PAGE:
Secondly, we need to look at the specific, proximate causes. Today's splits are around Brexit for both of them and anti-Semitism for the Labour Party. These are both animating beliefs and symbols of allegiance. You can tell a person's politics by how they define themselves against either one of them. Brexiters and anti-Zionists are rebels against the mainstream.

Take Brexit to start with. Britain's EU membership was an answer to a real question; how we should deal with Britain's post-war relative decline. As the EEC economies grew rapidly, we were being left behind and were seen as "the sick man of Europe". The debate as to what to do polarised around two positions, nationalism and Europeanism. Right wing nationalists still had imperialist pretensions and called for an ethnically homogeneous nation state, aligned with America. The left were not bothered about ethnicity, but wanted an autonomous and sovereign socialist nation state. Pro-Europeans fretted about British vulnerability if we were to remain isolated in a world increasingly divided into power blocks. Their answer was to join the then EEC and become part of a growing economic alliance and political union.

The advocates of Europe won, and, with the progress of globalisation, it proved to be a wise choice – probably the only viable option. Today, a multi-polar, interdependent world is emerging through powerful regional organisations, the most effective of which is the EU. Britain's future had been successfully resolved.

From 1992 the single market accelerated and deepened the process of economic integration. The Social Chapter established social democratic rights. The result was a model of industrial production and trade in both goods and services that made leaving the Union phenomenally difficult without doing immense damage.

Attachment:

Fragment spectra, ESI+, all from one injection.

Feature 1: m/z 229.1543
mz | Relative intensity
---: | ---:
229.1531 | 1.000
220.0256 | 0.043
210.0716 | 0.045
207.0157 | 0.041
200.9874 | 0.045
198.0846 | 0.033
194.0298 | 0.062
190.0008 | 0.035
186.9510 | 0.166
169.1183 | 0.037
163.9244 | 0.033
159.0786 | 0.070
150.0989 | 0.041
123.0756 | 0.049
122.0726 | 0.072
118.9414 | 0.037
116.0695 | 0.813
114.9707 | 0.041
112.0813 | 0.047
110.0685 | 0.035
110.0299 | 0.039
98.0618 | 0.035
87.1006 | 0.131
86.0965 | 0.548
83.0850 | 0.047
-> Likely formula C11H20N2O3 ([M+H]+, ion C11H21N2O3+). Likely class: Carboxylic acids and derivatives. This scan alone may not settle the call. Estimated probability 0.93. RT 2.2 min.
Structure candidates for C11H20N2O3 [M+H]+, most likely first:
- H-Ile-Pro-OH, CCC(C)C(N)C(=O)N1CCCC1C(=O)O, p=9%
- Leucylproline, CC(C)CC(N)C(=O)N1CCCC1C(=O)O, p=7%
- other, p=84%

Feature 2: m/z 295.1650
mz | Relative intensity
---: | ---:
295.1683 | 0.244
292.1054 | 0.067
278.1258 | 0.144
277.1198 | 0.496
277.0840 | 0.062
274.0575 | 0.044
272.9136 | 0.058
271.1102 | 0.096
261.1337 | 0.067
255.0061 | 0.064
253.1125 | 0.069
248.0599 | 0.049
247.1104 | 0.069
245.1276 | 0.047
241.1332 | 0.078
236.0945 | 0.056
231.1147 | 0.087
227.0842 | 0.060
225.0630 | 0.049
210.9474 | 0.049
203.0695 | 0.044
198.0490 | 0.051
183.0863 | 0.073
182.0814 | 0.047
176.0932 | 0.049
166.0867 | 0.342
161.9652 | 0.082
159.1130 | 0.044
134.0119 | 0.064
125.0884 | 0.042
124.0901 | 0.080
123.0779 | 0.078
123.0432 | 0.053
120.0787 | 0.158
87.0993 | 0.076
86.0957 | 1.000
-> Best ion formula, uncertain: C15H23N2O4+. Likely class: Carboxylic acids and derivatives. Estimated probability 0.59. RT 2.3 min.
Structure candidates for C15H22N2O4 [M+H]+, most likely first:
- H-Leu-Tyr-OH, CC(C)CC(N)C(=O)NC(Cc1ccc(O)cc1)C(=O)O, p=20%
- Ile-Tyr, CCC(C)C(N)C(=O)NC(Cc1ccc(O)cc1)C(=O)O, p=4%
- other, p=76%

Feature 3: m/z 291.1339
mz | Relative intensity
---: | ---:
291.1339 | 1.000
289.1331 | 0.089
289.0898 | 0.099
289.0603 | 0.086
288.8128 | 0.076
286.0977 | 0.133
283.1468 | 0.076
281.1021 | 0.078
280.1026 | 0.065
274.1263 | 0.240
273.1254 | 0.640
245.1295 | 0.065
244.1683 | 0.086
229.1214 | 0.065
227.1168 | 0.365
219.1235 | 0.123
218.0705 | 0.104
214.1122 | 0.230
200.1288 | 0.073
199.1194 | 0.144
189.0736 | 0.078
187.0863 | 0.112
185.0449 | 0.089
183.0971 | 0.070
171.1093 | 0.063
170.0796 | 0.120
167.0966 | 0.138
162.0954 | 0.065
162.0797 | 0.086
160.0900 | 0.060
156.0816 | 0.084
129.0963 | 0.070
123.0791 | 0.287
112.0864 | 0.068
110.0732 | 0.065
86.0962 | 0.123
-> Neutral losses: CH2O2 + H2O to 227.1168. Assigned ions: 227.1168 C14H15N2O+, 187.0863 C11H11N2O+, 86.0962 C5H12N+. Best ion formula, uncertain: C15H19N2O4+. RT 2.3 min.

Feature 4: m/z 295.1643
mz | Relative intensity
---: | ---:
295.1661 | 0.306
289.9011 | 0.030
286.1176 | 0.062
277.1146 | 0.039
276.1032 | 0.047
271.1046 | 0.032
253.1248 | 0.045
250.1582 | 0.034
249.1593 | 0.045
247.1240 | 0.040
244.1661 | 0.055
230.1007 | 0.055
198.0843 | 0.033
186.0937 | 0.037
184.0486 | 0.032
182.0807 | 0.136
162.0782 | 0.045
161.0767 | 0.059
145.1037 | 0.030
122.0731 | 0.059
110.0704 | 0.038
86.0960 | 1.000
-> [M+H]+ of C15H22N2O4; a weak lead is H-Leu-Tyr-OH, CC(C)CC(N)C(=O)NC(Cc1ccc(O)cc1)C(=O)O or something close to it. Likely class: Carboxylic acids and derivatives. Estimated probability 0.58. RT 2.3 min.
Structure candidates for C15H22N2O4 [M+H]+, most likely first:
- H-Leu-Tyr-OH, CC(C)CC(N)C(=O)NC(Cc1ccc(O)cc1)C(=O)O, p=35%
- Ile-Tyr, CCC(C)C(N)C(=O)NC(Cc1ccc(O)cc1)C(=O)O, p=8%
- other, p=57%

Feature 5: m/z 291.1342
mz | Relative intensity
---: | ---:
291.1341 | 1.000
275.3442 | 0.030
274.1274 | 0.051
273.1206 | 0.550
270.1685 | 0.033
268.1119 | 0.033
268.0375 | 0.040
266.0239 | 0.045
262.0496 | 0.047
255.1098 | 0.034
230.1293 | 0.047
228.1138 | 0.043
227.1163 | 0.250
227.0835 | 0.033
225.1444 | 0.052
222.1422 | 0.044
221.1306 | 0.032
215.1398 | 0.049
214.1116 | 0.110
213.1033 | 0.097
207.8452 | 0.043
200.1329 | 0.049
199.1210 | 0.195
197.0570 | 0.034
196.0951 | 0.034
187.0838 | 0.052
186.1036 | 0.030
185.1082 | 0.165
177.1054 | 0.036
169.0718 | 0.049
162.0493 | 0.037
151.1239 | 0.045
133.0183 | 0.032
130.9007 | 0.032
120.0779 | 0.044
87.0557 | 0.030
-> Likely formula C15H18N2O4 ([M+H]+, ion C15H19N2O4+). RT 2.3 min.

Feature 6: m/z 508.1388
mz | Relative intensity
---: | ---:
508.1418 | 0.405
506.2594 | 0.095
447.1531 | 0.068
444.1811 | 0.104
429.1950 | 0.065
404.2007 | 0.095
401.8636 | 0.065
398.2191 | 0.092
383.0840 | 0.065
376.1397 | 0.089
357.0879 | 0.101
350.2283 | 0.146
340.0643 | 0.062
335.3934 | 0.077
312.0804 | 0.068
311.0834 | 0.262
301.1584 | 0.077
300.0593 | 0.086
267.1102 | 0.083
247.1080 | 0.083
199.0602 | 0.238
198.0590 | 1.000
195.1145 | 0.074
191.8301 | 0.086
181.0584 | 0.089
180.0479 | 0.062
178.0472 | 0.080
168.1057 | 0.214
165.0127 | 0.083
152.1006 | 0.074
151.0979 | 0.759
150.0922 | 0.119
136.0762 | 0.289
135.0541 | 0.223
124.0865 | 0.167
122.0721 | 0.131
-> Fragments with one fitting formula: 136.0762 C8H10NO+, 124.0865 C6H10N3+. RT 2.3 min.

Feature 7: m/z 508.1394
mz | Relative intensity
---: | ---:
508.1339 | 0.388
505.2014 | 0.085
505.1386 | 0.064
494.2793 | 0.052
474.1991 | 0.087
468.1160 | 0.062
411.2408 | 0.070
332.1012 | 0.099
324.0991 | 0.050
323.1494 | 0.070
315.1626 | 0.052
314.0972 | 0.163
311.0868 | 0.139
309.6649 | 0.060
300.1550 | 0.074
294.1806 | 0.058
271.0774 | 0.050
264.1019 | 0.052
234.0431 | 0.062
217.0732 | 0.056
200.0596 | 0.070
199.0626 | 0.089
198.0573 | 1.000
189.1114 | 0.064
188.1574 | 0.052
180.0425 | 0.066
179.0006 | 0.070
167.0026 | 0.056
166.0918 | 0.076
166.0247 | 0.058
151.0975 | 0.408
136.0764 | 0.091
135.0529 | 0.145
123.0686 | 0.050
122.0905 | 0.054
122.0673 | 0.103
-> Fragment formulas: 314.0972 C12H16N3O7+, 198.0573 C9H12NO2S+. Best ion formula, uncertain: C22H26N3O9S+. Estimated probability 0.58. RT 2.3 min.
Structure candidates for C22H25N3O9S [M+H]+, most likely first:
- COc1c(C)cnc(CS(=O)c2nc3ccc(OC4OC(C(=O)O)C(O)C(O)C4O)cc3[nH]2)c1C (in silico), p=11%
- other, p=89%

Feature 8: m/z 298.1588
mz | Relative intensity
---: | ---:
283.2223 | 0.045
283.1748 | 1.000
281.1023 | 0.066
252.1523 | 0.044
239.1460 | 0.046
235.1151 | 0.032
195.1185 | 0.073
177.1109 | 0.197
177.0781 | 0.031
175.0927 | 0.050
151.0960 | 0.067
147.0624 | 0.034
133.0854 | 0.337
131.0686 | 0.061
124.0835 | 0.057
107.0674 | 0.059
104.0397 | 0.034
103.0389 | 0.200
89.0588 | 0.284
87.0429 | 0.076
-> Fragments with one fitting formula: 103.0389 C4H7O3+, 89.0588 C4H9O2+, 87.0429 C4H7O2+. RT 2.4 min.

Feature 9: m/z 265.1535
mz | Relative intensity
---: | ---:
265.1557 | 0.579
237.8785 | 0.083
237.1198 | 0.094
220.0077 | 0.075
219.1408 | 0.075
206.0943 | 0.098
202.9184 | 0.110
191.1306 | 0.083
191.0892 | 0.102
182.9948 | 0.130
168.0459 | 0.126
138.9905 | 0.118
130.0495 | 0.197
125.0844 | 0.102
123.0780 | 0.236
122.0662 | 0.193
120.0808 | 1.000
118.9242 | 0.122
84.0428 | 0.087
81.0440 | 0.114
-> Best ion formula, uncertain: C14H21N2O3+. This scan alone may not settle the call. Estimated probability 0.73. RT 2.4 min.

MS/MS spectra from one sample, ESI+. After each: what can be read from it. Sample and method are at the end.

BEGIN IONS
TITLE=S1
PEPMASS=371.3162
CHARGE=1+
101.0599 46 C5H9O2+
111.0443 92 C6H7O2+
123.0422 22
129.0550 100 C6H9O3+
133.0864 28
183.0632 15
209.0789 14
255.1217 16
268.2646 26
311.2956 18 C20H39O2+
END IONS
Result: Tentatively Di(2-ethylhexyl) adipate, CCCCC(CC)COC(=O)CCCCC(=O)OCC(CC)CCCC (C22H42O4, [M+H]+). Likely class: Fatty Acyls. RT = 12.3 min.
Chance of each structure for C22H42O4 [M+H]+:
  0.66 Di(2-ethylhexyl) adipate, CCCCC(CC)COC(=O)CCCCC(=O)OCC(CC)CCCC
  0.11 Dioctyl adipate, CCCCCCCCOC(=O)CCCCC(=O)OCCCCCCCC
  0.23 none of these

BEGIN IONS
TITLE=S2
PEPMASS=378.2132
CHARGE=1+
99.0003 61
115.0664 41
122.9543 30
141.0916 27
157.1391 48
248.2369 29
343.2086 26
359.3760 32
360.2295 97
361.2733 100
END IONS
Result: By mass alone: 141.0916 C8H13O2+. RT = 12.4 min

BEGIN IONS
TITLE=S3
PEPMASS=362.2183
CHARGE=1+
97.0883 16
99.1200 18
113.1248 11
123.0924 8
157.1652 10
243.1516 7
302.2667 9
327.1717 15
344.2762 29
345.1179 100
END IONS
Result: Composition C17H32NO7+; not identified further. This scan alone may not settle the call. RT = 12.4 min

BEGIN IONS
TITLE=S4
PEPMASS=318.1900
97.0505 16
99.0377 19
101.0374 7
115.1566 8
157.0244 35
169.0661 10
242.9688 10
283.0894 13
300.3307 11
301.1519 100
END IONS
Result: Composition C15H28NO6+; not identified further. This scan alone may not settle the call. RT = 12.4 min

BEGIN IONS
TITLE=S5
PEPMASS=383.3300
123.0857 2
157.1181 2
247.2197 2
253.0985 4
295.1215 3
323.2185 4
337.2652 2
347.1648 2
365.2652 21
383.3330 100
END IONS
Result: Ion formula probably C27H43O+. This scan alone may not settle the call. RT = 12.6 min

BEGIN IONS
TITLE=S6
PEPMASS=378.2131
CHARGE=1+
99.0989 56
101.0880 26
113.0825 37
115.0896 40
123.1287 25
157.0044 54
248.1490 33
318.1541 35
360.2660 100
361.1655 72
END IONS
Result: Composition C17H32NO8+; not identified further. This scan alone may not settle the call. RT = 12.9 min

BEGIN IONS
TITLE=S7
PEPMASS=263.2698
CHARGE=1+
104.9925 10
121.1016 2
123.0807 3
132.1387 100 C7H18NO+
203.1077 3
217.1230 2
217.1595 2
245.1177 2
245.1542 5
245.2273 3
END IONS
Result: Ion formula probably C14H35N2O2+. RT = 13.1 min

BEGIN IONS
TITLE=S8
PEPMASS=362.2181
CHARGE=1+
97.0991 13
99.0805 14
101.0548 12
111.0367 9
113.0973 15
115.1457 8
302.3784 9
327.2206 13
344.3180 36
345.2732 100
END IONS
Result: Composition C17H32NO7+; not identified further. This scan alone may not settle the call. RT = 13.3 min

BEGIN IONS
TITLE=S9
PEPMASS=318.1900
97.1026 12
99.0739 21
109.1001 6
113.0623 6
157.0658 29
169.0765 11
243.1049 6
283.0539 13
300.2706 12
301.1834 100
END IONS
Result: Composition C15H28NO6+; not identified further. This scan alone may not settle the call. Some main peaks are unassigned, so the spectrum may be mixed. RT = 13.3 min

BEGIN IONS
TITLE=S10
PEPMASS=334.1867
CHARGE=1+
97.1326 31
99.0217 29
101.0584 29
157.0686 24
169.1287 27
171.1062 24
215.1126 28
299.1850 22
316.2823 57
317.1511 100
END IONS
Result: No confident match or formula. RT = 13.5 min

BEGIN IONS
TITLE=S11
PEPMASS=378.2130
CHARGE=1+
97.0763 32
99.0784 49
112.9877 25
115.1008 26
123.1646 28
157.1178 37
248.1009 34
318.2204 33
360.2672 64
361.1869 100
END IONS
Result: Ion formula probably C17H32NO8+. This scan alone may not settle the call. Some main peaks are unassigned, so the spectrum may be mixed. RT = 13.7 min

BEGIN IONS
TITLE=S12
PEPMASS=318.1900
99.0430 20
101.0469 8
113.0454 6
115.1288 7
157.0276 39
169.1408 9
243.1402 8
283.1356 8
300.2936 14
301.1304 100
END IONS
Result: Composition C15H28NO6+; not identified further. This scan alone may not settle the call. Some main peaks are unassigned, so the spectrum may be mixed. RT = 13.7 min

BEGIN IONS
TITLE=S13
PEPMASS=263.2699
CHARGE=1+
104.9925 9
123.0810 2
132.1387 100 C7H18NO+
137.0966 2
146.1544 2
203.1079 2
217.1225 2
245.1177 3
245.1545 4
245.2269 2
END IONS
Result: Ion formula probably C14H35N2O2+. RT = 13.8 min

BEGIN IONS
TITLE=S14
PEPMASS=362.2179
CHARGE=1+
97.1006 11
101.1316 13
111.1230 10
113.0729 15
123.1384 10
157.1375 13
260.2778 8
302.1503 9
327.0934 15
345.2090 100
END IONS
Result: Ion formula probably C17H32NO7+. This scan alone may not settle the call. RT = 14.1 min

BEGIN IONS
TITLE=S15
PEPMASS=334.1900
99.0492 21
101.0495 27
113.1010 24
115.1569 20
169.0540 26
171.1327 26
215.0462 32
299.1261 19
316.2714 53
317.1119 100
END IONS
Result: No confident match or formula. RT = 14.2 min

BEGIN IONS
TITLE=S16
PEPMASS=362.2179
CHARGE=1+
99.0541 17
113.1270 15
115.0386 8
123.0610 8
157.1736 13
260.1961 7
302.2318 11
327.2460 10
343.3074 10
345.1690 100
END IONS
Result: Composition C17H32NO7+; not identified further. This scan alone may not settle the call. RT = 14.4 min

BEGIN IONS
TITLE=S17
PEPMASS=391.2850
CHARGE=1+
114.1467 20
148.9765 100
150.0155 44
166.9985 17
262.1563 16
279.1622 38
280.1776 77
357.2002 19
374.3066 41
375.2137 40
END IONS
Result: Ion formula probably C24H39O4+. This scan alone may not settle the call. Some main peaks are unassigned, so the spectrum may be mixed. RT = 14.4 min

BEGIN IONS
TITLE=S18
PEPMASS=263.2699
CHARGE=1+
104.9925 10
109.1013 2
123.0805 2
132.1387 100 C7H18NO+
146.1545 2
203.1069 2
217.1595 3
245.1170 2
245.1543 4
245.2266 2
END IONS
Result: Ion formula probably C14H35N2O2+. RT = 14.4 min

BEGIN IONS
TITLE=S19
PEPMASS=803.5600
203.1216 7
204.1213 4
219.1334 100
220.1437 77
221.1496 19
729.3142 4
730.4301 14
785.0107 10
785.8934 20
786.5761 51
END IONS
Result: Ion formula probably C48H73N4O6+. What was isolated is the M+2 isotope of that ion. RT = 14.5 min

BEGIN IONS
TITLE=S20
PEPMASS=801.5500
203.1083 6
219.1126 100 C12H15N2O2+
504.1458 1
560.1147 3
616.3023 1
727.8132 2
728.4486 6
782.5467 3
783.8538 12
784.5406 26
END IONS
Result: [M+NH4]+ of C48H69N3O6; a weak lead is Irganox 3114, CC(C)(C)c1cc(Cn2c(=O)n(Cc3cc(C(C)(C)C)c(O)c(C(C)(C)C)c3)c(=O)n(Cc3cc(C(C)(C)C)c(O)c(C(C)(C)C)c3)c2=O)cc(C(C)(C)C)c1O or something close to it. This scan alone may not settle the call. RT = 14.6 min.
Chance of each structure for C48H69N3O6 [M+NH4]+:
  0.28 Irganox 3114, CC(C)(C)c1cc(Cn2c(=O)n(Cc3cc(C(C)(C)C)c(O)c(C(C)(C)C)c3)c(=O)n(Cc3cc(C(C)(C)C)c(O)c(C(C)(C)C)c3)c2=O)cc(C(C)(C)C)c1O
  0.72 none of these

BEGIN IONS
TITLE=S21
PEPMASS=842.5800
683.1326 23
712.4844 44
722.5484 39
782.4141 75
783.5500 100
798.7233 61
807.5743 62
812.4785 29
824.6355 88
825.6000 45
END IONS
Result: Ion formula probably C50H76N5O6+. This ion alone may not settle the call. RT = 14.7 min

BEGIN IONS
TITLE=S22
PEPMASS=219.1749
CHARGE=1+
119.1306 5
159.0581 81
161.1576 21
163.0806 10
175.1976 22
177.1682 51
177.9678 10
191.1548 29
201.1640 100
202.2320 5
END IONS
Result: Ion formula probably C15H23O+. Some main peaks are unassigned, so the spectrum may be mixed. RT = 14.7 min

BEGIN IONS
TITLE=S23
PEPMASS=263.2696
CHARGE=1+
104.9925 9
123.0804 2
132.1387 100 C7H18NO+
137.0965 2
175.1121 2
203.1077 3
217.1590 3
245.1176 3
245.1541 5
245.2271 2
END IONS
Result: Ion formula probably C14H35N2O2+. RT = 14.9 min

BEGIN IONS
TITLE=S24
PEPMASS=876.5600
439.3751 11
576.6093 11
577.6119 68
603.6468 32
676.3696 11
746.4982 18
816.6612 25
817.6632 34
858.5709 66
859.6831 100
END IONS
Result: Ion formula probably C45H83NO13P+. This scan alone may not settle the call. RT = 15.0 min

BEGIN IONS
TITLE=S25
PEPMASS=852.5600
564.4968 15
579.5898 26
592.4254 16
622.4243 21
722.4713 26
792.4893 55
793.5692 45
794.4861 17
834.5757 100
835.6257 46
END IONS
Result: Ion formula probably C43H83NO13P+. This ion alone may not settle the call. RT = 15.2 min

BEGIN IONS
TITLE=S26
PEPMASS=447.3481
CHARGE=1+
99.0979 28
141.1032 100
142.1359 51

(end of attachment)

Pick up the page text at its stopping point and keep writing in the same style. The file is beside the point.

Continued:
What's more, after Thatcher's disastrous monetarist experiment in the early 80s and the consequent rapid de-industrialisation of the country, Britain found a partial remedy through the encouragement of inward investment. Large industrial concerns, such as Japanese companies, were invited to base their operations in the country. The main attraction was Britain's EU membership, especially membership of the single market. Now they are leaving. They won't be coming back.

There was also a more difficult debate about the extent of the political integration of the EU. Should it be a loose federation of nation states with limited areas of competence, or a federal union – a United States of Europe? This debate was clouded with linguistic confusion. In European discourse, 'federalism' is understood to mean decentralisation, in Britain it became associated with greater centralisation of power – the fabled "European super-state." The issue was resolved by the 2007 Lisbon Treaty. The final form of the treaty was a victory for the decentralists. It defined and limited the spheres of competence for the EU both inside and outside the Eurozone. It emphasised the practice of subsidiarity, that wherever possible decision making should be devolved to the national level. Most importantly, it made it impossible for additional functions to be given to EU bodies without a treaty change, which meant that every member state and their legislatures had a veto on any proposal to extend the sphere of competence of EU institutions.